Jrue Holiday of the New Orleans Pelicans is learning that it pays to play defense. No, seriously, the point guard — who signed a massive five-year, $126 million deal during free-agency during the summer of 2017 — was named to this year’s NBA All-Defensive Second Team, and for his hard work in shutting down opposing players, he’s being handsomely rewarded because of an incentive bonus in his contract.
According to Bobby Marks of ESPN, Jrue Holiday just collected a cool $100,000 for being selected to the NBA All-Defensive Second Team, which isn’t even the top “team” to be on when considering the honor. That’s pretty incredible, but, hey, it’s money well-earned for Holiday, who totaled an additional $1.1 million in incentives alone for his play this season.
Of course, considering Holiday’s average annual salary is an absurd $26.2 million, the extra $100,000 is chump change to him, which should make all of us pretty pissed off because, damn, that’s a helluva lot of dough. Legit, Jrue Holiday could take the $100,000 check he gets for making the NBA’s All-Defensive Second Team and rip it up the moment he gets it and he won’t even feel the financial hit. That’s wild to me.
Obviously, Holiday isn’t the first athlete to get some extra cash for reaching certain incentives in his contract. Remember, while playing for the Philadelphia Eagles last season, Nick Foles earned an additional $1 million for winning a playoff game against the Chicago Bears. Now that’s insanity.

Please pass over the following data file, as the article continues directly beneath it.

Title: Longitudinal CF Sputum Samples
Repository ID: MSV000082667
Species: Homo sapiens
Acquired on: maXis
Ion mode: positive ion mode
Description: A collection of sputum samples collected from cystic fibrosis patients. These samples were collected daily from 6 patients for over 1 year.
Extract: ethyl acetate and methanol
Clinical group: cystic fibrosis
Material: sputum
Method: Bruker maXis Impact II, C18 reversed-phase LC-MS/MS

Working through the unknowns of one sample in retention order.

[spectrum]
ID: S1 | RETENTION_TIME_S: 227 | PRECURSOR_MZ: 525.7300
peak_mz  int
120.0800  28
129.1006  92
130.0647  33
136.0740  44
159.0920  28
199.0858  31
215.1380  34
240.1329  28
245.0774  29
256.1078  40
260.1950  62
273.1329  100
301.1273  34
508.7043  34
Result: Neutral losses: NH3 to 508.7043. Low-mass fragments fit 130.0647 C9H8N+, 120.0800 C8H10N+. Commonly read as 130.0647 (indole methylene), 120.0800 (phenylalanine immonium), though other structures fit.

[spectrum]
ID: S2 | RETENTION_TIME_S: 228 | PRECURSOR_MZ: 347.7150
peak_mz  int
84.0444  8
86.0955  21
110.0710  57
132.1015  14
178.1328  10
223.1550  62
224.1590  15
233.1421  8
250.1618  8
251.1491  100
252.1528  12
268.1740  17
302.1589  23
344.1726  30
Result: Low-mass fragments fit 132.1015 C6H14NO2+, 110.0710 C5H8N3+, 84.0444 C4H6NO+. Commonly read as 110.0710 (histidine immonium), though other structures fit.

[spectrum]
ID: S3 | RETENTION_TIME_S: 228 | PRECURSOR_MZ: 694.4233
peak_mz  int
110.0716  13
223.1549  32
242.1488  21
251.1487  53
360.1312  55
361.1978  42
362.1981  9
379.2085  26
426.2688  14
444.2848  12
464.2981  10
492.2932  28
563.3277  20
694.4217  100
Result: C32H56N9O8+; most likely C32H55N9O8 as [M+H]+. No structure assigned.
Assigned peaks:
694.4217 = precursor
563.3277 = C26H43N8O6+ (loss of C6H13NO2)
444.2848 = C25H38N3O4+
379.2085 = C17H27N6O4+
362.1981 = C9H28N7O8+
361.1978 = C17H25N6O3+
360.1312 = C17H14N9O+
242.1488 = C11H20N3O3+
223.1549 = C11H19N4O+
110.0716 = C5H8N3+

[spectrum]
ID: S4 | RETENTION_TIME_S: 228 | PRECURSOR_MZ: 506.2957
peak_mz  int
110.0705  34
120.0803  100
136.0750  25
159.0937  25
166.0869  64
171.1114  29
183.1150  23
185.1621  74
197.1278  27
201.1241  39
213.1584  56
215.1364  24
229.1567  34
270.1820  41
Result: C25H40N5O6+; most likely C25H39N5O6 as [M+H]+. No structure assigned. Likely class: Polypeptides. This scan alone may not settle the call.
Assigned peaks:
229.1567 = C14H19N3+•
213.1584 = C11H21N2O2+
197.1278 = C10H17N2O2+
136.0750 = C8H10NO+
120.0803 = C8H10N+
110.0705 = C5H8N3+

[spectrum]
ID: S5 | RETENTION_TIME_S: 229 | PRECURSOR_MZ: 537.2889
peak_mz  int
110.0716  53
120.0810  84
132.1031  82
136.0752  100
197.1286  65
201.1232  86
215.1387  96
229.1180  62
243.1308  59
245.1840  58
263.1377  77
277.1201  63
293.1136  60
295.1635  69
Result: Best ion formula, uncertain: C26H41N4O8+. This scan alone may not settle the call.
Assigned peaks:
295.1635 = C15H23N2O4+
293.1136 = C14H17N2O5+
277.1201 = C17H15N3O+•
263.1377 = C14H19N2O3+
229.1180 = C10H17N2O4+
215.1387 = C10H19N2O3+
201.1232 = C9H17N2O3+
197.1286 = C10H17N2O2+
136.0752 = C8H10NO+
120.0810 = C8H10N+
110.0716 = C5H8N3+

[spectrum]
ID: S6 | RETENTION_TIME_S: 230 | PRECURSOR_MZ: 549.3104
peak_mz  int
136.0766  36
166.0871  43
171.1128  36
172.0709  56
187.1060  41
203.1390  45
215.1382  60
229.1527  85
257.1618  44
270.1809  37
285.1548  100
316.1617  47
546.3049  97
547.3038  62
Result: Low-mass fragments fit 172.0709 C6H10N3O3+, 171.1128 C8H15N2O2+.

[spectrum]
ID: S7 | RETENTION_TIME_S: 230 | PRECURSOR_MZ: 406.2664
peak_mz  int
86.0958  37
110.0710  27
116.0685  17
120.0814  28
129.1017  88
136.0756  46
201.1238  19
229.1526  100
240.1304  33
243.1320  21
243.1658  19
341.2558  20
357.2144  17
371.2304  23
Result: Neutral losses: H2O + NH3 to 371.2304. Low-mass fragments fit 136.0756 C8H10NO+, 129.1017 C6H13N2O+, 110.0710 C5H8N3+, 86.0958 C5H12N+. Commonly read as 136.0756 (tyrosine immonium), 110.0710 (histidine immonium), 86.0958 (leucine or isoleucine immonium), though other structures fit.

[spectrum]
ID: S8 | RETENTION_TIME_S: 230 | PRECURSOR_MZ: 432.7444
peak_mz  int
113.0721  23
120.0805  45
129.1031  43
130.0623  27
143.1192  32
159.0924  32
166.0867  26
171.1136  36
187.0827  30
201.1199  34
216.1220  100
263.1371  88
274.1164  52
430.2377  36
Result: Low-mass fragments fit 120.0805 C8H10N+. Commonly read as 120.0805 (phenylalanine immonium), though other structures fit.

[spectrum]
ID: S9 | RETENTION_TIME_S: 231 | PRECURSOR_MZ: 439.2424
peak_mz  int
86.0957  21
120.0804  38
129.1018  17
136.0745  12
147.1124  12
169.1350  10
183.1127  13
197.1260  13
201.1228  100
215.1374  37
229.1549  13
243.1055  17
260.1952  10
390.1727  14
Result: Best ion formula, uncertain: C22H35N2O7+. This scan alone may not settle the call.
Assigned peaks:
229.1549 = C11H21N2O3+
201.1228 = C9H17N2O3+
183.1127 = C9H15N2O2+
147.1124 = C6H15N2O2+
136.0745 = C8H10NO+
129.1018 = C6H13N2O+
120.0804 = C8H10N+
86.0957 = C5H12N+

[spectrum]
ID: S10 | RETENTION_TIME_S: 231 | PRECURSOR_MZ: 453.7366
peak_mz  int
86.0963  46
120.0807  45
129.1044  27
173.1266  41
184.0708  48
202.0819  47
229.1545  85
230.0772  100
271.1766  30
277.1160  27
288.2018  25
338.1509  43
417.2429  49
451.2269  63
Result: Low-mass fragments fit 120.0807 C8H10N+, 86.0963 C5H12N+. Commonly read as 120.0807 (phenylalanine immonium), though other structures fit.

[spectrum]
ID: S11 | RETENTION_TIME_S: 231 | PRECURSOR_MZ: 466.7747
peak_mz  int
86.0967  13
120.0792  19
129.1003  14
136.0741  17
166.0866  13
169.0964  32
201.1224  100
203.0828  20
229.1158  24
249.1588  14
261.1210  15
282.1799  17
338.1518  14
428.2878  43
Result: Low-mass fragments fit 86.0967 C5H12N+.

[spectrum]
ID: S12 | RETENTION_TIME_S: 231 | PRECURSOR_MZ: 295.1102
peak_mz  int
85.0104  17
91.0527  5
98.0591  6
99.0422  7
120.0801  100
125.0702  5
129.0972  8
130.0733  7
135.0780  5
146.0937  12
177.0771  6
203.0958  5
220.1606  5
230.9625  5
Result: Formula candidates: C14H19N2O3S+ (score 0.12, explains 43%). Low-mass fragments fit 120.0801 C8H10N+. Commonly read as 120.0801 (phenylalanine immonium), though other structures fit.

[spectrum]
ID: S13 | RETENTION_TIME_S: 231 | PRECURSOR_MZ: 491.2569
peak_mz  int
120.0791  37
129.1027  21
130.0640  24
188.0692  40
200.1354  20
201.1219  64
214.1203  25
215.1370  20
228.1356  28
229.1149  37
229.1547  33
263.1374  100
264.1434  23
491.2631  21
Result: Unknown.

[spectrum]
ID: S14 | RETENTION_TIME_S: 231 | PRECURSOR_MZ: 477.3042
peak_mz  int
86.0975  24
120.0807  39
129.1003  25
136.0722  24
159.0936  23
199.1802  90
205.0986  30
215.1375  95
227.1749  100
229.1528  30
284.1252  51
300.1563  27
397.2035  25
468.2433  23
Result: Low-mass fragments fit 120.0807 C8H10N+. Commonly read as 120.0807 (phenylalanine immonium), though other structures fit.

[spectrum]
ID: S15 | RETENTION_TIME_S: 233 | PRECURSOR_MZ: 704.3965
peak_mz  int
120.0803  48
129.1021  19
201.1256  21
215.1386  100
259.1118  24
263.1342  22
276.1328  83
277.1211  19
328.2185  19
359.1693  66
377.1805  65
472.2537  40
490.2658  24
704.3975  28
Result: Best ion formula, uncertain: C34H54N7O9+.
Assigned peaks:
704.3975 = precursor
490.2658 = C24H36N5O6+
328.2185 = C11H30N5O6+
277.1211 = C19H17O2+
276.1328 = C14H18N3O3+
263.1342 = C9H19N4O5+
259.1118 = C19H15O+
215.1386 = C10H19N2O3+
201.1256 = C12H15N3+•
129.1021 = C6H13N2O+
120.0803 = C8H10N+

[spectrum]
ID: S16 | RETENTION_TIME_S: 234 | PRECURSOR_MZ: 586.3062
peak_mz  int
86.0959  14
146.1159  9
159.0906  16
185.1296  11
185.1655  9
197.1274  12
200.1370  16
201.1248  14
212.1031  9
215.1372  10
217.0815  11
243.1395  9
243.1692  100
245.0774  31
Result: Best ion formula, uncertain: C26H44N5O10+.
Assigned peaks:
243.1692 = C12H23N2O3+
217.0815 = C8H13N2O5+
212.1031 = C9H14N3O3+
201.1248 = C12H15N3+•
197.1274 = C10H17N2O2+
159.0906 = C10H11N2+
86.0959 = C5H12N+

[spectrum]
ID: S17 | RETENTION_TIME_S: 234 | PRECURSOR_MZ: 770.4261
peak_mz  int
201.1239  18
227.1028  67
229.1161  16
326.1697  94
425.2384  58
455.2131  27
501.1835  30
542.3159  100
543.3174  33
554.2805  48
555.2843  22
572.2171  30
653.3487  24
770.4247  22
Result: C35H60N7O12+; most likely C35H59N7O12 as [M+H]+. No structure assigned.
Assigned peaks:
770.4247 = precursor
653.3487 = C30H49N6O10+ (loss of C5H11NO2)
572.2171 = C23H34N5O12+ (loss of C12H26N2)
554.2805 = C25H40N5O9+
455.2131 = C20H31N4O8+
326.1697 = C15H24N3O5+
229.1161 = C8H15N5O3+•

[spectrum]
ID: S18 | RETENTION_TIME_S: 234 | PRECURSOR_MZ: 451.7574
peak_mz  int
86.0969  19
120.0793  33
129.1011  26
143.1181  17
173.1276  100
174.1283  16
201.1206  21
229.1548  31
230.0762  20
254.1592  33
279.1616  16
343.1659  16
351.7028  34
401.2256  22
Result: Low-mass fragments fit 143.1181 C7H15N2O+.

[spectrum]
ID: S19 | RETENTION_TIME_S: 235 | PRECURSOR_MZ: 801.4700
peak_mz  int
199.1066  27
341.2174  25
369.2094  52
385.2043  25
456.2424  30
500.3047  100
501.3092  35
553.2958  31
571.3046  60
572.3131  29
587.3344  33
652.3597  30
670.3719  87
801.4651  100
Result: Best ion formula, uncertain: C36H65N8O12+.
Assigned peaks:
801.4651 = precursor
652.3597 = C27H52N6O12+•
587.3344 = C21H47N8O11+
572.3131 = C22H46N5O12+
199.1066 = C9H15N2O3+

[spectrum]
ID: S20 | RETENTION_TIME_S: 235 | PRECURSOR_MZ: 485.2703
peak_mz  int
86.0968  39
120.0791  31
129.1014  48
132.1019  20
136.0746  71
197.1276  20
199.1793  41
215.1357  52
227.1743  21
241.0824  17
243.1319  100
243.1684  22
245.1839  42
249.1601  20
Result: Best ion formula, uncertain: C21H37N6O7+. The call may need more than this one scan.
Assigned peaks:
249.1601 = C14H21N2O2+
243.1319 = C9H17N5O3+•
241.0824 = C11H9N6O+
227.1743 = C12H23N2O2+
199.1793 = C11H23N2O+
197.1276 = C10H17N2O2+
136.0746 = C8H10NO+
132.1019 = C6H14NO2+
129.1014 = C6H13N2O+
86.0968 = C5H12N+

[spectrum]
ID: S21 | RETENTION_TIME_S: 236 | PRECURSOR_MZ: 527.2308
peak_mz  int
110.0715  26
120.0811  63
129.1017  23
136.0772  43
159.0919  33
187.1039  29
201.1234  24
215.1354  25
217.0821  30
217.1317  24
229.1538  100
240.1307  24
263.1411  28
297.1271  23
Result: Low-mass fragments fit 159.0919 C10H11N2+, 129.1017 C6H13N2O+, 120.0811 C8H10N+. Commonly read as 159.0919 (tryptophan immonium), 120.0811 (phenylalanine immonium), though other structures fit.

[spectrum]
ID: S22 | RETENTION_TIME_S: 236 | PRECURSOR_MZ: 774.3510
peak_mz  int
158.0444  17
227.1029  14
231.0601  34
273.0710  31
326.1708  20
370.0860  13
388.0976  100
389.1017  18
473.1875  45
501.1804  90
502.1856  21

While both Jrue Holiday and Foles are examples of athletes who cashed-in for their performances, a few other guys have missed out — like Richard Sherman of the San Francisco 49ers, whose Pro Bowl snub cost him an additional $3 million. And, while there’s still a chance that Draymond Green earns this season’s NBA Defensive Player of the Year Award, considering he joined Holiday on the NBA’s All-Defensive Second Team, he probably isn’t a legit candidate anymore. Why’s that important? Because had Green won the award, he would have been eligible for a max contract extension worth as much as $235 million.
All this tells me is that I’m even more pissed that I’m not a pro athlete. Seriously, why can’t normal people have wild incentives worth six-figures written into work agreements? I’m pretty sure everyone would be a helluva lot more motivated if that ever happened.